Every weekday at 2 p.m., Timothy Stahlsmith, 9, sits up on his hospital bed with an IV strapped to his left hand, a wired phone on his right and his eyes glued to his room’s flat screen TV.
Timothy waits impatiently for the chance to be chosen as the next contestant for Joe DiMaggio Children’s Hospital’s game show — Top 3.
The live program, which is part of the hospital’s television channel JoeD TV, aims to teach and entertain patients by asking its participants trivia questions similar to the popular game show Family Feud.
“It’s just fun to play. You have to call in and try to answer the questions,” said Timothy, who is being treated for Crohn’s disease, an inflammatory bowel condition that can affect the gastrointestinal tract.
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“This time, I called five times because I just wanted to play,” he said recently.
The children’s network, JoeD TV, began in 2009 as an interactive 30-minute television show at the Hollywood hospital where patients could call-in to participate live from their rooms.
Now, five years later, JoeD TV has recently applied for a grant that will help develop the network. If approved, the money will buy new equipment, expand television programs and create jobs.
Donald Eachus, director of development, hopes the grant will help engage the patients with the community.
“Let’s say we have someone like Alonzo Mourning come and visit the kids,” Eachus said. “We can videotape and edit it down to a 10-minute piece, so that we can show it at different times throughout the hospital.”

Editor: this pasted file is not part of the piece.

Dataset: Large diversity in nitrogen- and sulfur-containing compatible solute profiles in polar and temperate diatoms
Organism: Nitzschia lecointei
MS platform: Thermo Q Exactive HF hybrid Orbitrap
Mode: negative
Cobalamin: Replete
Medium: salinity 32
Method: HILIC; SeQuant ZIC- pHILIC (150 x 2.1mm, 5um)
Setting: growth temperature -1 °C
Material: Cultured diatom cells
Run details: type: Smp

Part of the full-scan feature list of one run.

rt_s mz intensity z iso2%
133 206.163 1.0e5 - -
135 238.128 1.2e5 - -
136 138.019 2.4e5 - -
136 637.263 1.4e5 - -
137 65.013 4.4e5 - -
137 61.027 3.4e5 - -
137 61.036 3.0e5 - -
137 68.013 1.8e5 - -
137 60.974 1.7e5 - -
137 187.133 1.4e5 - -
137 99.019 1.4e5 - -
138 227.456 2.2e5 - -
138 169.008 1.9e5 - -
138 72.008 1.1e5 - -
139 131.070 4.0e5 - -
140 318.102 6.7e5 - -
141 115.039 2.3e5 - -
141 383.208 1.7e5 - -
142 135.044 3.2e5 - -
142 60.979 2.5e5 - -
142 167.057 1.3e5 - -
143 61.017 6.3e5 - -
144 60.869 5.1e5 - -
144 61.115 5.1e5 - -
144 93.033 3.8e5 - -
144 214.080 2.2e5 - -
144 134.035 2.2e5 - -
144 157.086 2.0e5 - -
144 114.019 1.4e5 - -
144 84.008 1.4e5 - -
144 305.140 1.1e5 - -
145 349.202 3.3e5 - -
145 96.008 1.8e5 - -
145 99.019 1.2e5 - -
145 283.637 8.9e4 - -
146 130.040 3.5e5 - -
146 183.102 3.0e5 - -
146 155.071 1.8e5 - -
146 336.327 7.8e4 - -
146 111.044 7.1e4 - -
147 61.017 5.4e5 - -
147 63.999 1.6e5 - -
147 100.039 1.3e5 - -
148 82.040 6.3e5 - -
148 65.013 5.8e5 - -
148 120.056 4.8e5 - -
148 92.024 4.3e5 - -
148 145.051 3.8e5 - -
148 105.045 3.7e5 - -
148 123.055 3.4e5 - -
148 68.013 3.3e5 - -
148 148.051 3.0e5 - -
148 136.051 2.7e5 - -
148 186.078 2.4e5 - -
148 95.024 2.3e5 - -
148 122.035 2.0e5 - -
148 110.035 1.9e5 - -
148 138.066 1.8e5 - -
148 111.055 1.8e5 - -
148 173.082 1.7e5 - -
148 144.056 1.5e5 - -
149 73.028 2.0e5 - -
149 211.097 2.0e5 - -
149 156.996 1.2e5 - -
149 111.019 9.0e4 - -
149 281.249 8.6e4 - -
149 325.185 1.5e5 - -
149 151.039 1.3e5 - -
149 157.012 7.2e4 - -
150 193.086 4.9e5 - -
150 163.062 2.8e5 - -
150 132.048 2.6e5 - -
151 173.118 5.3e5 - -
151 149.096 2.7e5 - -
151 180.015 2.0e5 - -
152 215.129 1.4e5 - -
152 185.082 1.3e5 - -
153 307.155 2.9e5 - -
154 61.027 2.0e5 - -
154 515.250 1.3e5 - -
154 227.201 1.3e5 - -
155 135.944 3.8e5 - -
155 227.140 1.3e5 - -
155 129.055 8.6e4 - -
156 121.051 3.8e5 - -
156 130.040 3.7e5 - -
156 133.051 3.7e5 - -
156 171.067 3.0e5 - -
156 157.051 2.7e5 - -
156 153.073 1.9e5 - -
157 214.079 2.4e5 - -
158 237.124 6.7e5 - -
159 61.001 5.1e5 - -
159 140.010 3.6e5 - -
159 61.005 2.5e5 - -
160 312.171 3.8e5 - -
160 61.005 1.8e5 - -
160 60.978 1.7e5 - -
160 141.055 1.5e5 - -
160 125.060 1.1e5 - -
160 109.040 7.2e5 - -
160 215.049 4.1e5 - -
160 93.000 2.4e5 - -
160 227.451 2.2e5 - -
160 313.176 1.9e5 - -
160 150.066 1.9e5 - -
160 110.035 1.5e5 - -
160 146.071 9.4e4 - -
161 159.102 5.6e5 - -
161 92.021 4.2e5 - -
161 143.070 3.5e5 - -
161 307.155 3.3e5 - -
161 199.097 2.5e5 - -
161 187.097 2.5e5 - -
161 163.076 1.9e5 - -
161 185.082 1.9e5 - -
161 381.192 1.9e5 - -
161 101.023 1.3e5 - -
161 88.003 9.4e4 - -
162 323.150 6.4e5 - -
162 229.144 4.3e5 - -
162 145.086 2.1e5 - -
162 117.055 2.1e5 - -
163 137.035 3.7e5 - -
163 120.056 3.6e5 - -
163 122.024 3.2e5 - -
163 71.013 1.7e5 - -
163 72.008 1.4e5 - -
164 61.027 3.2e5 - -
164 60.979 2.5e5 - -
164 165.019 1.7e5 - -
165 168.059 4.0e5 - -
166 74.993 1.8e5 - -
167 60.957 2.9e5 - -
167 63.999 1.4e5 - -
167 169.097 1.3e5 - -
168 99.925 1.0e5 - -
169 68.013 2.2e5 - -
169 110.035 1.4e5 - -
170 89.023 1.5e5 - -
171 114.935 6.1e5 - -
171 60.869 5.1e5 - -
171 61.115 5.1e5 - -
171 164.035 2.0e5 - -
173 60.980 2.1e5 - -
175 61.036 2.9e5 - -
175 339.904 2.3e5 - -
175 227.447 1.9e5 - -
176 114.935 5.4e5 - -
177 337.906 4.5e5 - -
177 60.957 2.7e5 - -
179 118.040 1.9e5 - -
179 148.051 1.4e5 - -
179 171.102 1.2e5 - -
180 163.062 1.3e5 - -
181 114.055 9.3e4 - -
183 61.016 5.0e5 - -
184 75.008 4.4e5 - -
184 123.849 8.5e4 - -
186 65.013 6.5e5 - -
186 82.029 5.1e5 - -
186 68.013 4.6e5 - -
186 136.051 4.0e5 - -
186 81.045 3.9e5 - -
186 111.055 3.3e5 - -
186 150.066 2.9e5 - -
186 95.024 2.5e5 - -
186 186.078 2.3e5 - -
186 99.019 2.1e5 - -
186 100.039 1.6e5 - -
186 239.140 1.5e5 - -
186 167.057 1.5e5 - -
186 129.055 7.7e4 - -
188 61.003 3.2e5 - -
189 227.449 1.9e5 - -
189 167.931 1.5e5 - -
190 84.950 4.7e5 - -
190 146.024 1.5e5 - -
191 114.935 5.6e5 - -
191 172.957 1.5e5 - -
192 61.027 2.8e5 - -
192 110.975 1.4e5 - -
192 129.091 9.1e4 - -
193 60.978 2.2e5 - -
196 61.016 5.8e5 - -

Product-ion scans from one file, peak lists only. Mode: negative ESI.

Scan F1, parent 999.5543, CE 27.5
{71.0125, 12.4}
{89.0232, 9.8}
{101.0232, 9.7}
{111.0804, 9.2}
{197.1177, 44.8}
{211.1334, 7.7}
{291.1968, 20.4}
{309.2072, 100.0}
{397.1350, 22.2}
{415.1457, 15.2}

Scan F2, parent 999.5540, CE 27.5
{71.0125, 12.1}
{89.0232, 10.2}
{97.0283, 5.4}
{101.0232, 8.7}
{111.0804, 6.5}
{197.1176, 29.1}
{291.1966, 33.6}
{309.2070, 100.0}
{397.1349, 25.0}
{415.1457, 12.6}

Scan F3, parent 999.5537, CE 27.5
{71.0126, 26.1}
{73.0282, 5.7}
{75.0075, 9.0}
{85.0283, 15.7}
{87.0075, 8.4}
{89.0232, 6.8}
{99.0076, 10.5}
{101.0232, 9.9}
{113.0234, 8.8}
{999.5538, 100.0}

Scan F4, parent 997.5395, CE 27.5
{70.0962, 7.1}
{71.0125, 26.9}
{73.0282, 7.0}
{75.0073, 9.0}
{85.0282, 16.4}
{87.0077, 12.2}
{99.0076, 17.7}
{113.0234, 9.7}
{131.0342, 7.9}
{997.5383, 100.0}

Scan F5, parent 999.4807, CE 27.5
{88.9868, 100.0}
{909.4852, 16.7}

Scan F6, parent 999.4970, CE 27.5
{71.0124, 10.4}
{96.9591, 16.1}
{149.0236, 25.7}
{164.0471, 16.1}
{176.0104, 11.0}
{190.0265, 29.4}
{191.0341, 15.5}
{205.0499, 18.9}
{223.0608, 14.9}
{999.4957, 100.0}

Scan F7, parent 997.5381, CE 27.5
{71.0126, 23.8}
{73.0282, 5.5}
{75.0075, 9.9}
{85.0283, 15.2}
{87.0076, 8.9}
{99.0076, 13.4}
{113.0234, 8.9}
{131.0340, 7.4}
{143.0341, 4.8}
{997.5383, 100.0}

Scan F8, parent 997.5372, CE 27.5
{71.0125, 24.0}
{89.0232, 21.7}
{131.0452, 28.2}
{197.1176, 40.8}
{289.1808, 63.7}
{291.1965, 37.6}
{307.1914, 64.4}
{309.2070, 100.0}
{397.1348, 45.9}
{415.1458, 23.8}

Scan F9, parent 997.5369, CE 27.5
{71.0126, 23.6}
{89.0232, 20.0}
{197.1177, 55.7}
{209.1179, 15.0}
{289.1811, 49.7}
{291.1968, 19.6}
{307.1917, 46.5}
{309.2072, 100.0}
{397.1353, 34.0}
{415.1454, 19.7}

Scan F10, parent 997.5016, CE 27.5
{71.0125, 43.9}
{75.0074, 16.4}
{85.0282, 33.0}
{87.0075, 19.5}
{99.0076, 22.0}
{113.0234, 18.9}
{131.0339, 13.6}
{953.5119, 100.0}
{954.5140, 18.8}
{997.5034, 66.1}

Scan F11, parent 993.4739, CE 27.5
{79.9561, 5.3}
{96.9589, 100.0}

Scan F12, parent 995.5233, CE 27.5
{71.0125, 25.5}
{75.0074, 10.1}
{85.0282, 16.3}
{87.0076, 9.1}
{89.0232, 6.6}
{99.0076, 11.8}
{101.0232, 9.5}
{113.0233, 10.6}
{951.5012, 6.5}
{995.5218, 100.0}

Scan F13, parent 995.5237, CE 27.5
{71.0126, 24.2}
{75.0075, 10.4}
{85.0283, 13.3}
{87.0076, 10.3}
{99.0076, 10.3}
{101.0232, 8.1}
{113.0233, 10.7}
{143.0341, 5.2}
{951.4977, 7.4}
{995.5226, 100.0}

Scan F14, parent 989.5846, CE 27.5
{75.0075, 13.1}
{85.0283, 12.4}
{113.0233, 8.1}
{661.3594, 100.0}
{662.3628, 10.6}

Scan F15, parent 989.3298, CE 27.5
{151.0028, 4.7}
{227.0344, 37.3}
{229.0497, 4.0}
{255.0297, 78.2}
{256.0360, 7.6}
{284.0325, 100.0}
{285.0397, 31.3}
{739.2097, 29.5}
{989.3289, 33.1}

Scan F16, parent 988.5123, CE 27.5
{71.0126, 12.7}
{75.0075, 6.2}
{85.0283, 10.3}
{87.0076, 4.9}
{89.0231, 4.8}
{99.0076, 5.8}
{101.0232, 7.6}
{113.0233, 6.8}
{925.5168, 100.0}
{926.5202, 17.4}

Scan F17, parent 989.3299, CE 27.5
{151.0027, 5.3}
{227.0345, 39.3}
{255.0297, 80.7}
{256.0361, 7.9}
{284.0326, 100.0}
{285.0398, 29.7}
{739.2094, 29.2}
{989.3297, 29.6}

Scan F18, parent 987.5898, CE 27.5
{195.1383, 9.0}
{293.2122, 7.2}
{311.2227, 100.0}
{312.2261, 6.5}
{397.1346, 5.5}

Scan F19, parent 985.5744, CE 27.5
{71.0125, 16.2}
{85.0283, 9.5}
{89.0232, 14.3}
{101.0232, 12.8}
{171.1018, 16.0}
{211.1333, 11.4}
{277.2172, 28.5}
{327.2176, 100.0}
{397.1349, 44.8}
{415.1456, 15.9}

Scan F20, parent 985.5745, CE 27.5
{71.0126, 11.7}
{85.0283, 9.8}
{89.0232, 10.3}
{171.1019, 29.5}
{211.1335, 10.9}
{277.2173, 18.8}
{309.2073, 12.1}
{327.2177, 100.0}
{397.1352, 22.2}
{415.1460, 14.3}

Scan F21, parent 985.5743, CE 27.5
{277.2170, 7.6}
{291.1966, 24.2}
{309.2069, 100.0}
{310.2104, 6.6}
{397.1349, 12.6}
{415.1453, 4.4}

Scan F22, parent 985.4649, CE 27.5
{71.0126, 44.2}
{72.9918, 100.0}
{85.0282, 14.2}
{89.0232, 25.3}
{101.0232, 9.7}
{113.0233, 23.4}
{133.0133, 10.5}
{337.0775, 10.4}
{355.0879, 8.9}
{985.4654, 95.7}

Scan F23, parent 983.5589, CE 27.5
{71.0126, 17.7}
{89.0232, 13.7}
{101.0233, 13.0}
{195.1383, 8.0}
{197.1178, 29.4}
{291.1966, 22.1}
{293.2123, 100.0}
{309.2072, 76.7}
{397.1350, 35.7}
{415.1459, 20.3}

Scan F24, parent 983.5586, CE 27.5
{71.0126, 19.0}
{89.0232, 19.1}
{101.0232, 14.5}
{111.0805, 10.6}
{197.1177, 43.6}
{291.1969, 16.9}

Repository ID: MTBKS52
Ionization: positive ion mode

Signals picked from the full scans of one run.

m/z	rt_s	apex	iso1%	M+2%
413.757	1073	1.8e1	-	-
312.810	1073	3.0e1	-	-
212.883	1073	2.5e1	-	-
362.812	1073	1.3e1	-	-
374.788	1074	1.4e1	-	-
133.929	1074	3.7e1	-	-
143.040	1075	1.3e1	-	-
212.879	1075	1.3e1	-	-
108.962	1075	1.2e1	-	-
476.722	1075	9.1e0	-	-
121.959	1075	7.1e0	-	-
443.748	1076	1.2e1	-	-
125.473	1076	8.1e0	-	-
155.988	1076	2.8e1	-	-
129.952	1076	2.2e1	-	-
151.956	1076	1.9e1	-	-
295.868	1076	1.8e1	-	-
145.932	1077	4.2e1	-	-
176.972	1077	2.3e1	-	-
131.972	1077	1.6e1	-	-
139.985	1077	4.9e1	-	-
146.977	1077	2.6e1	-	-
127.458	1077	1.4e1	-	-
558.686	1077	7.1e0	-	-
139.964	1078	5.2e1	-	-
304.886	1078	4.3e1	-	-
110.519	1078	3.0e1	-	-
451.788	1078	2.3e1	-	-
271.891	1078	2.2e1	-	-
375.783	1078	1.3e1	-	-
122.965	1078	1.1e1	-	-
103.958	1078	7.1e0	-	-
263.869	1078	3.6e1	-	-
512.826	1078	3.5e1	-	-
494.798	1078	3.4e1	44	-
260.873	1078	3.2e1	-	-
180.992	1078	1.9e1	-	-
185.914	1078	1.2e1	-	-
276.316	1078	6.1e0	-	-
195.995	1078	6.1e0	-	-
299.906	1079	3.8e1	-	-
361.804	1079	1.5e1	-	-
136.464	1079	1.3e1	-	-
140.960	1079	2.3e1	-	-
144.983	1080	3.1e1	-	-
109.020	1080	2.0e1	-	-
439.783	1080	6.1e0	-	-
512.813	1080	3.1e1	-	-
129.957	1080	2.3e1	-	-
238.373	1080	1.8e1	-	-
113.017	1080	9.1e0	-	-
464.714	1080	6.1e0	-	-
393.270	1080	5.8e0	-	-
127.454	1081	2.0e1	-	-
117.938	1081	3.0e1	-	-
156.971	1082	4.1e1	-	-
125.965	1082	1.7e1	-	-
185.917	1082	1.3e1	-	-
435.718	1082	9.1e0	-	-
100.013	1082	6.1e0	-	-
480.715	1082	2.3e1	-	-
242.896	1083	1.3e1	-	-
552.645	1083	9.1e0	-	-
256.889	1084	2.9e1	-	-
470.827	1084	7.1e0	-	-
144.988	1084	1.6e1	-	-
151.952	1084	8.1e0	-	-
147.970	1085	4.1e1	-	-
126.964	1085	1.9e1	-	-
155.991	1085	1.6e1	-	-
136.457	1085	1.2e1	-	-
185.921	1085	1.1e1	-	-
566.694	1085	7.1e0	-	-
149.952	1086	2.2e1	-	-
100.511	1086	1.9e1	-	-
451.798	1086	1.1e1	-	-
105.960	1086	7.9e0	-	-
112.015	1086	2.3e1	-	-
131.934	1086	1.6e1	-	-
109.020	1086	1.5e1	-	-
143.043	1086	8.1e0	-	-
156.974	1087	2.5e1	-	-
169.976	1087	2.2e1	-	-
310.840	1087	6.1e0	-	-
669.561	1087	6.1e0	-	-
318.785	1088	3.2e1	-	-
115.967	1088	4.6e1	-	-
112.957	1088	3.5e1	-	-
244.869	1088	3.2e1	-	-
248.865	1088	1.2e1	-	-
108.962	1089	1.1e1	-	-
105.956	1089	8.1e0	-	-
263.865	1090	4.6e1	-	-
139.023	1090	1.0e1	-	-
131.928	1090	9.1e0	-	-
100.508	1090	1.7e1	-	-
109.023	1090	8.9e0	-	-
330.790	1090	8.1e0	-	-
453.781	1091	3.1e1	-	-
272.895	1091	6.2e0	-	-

The interaction between the patients, families and staff has been key to the program’s increasing popularity, said Michelle Barone, a director who oversees JoeD TV.
“It becomes this bonding experience not just with the family but with the staff, and they have a great time,” Barone said. “We are bringing something to our patients that is fun, cool and current.”
Experts say playtime is fundamental when children stay in a hospital.
“Play time reduces stress, brings laughter and distraction,” said Dr. Isabel Alacán, psychotherapist and director of the nonprofit organization Missing Children Global Network. “The concept of time for children is not the same as for us adults, like when you are going on a trip and the child keeps asking, ‘Are we there yet?’”
Alacán said these types of entertainment programs alleviate the long stay in a hospital for children.
“In games where children play and win prizes, it also satisfies instant gratification — the need to have something now, which is important to them.”
Sebastian Martinez-Malo, 9, who recently celebrated his departure from the intensive care floor at the hospital, said the show makes him feel “happy.”
“The games are cool,” said Sebastian, who attends Sea Castle Elementary in Miramar and has been under intensive care since birth. “Watching the game is a lot of fun.”
Sebastian was transferred to Joe DiMaggio hours after he was born. He was diagnosed with congenital diaphragmatic hernia, a condition that occurs after the diaphragm fails to form or close, inhibiting lung growth.
His mother, Rea Martinez-Malo, 42, said the game shows give her son something to look forward to every day.
“He forgets about all the issues here in the hospital, of the machines and the medicine,” she said.
For almost two years, Rayaad Dinally, also known as “Home Run Ray,” has been hosting the show every Wednesday since 2012.
“It’s escapism, they get away from the real world for half an hour,” said Dinally, who graduated from Florida International University with a degree in journalism and mass communications in 2007.
“Like I end my show every day, I just want to make their day a grand slam.”